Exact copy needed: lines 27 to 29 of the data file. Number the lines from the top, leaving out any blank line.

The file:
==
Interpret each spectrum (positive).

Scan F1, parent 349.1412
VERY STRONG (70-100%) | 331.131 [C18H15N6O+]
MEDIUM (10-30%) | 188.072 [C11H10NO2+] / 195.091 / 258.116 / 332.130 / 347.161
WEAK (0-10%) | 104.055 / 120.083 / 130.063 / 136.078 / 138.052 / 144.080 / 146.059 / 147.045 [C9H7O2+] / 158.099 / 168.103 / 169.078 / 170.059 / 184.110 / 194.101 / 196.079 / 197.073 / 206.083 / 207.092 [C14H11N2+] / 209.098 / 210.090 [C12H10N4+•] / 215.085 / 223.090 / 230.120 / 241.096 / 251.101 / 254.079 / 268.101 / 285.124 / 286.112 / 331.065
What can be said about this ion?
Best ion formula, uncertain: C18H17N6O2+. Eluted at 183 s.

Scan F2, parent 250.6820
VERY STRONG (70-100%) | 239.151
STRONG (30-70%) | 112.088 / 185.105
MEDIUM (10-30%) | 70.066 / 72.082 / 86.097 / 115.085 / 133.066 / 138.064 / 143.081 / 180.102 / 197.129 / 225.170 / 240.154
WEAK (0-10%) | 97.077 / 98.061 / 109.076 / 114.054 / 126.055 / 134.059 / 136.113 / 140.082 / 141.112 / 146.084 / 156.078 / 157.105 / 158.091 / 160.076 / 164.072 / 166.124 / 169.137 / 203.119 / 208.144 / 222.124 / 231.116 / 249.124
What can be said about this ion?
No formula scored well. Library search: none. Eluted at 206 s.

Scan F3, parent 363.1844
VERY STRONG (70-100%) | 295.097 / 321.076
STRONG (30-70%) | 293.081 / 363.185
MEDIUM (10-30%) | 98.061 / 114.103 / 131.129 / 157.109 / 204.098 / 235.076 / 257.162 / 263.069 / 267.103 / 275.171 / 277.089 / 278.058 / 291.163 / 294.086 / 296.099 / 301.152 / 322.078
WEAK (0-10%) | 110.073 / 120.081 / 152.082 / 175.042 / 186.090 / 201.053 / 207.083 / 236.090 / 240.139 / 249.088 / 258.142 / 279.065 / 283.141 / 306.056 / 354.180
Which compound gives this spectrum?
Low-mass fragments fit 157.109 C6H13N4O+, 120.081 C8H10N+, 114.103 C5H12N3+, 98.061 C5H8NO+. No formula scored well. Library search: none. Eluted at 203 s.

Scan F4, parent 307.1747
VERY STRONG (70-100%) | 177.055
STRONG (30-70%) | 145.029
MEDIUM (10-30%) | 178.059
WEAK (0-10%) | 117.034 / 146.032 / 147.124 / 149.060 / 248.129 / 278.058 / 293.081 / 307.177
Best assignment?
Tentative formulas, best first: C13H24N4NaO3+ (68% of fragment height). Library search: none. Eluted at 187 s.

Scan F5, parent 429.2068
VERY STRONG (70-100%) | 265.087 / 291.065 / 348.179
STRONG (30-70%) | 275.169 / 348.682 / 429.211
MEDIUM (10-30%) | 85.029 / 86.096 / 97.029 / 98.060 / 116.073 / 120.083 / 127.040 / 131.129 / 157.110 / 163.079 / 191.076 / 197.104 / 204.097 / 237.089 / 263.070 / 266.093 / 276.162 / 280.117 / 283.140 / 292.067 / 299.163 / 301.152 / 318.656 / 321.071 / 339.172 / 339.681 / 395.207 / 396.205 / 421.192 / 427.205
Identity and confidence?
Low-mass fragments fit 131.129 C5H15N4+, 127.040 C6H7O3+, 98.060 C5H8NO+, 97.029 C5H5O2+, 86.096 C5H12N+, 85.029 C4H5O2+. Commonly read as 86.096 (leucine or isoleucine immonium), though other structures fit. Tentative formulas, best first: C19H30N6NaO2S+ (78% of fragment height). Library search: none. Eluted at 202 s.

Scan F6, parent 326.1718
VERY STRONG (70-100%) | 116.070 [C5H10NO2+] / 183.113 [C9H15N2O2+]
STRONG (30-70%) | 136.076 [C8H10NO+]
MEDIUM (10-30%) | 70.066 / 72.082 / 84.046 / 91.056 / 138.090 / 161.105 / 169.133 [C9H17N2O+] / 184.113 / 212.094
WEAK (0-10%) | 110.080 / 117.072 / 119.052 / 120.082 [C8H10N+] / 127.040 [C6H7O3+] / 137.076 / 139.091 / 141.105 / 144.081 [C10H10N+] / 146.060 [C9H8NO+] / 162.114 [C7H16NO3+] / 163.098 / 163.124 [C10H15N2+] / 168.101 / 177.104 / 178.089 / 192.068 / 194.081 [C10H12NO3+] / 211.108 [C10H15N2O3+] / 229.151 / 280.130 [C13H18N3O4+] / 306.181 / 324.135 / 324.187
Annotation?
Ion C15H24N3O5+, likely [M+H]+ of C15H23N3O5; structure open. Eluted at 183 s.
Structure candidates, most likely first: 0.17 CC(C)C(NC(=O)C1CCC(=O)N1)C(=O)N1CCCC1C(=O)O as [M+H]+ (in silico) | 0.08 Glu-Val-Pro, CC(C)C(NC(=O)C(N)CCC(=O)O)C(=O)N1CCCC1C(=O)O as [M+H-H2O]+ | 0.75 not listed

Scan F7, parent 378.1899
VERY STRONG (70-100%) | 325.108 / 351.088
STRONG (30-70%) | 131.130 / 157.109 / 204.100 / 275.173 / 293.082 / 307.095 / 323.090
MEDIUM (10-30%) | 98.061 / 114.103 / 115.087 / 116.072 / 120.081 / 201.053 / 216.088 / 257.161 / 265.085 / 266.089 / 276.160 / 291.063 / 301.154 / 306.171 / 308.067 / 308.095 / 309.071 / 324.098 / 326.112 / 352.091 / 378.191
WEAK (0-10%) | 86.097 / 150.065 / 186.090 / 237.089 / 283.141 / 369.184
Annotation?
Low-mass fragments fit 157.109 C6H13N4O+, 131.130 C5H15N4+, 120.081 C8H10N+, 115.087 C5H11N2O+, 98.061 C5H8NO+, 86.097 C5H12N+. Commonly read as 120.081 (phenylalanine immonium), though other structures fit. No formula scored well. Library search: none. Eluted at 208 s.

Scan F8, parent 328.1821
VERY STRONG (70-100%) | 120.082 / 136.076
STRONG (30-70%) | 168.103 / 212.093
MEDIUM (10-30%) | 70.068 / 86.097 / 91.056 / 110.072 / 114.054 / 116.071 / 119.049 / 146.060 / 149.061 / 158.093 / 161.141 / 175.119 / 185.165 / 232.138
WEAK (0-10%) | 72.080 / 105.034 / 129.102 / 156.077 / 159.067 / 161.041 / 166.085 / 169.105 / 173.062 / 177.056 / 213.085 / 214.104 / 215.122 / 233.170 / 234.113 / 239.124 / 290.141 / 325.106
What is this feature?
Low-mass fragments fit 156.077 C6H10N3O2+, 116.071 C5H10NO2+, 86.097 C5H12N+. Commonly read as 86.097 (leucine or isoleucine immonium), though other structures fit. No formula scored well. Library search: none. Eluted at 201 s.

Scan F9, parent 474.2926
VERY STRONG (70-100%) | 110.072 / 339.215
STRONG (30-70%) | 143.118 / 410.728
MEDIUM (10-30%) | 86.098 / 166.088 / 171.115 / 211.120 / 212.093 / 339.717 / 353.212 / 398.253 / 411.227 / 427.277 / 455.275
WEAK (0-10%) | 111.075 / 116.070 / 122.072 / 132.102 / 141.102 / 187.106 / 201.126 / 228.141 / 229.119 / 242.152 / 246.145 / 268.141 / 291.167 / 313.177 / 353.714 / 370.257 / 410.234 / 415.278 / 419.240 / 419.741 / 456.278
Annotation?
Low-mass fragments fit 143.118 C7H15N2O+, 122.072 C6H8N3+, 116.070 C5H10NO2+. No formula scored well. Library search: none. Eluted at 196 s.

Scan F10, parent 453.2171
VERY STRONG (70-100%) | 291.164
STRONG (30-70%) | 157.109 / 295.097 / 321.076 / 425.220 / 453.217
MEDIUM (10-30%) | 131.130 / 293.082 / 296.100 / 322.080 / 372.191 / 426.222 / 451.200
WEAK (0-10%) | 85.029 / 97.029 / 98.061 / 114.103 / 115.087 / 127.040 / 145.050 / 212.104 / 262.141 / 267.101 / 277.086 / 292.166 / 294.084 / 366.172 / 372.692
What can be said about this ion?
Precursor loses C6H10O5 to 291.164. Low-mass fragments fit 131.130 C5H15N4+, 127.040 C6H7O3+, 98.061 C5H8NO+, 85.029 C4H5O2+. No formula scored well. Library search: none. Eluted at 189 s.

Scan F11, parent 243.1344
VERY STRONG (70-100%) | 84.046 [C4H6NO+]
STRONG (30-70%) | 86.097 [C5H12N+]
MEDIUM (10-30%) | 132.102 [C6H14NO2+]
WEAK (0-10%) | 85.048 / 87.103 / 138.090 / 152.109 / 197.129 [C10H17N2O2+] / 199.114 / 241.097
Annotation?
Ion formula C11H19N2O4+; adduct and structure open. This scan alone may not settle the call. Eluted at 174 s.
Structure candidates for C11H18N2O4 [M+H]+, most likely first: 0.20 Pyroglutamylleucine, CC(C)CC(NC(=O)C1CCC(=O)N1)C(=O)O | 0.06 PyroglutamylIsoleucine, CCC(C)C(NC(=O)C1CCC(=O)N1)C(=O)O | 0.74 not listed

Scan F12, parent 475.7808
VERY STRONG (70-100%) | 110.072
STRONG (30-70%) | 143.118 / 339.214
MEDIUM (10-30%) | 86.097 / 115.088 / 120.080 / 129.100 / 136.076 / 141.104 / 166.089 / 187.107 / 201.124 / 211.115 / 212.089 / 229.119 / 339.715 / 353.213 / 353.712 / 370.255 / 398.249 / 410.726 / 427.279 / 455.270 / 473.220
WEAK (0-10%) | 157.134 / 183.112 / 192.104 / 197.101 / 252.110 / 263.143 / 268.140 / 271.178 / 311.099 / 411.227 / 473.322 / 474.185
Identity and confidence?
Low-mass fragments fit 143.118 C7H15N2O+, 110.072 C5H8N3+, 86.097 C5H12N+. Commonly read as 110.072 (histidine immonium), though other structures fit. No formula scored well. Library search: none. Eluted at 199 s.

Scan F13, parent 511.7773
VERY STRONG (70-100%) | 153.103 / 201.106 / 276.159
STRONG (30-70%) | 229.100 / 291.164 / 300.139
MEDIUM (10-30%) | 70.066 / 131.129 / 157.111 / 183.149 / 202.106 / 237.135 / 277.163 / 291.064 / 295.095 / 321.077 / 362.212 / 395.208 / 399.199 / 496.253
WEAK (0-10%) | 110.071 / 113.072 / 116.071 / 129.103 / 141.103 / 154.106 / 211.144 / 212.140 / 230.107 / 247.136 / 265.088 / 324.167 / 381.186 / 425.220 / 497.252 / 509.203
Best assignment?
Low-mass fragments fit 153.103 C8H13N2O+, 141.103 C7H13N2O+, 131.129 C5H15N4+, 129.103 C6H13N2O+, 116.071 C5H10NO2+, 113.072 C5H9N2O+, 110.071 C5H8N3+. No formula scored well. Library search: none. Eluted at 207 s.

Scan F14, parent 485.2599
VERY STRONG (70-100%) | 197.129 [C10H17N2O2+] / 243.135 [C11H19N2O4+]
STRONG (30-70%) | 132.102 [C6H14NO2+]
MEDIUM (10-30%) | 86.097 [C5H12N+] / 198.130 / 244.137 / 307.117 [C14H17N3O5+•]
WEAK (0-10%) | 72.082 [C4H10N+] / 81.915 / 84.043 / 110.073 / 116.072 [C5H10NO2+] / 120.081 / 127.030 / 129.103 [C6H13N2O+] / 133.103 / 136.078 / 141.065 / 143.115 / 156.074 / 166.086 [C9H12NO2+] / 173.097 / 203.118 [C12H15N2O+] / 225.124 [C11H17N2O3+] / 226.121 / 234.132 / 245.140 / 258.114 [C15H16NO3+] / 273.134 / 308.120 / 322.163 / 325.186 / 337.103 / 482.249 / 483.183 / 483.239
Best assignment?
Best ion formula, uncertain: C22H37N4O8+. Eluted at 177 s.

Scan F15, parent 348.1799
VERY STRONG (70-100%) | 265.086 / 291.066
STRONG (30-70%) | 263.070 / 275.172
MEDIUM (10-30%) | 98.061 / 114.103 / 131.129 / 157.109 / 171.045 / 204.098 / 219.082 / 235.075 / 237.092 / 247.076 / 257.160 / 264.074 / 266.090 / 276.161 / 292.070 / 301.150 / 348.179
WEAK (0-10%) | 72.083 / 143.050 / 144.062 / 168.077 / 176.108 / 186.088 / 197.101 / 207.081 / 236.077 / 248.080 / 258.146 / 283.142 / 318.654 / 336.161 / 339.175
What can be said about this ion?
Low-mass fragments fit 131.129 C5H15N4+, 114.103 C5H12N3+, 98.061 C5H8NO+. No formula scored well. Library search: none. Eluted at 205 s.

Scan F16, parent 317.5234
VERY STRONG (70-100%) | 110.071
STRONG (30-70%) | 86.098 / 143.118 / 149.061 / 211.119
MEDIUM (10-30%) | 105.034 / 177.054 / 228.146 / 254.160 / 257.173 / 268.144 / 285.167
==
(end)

Best assignment?
Tentative formulas, best first: C13H24N4NaO3+ (68% of fragment height). Library search: none. Eluted at 187 s.

Scan F5, parent 429.2068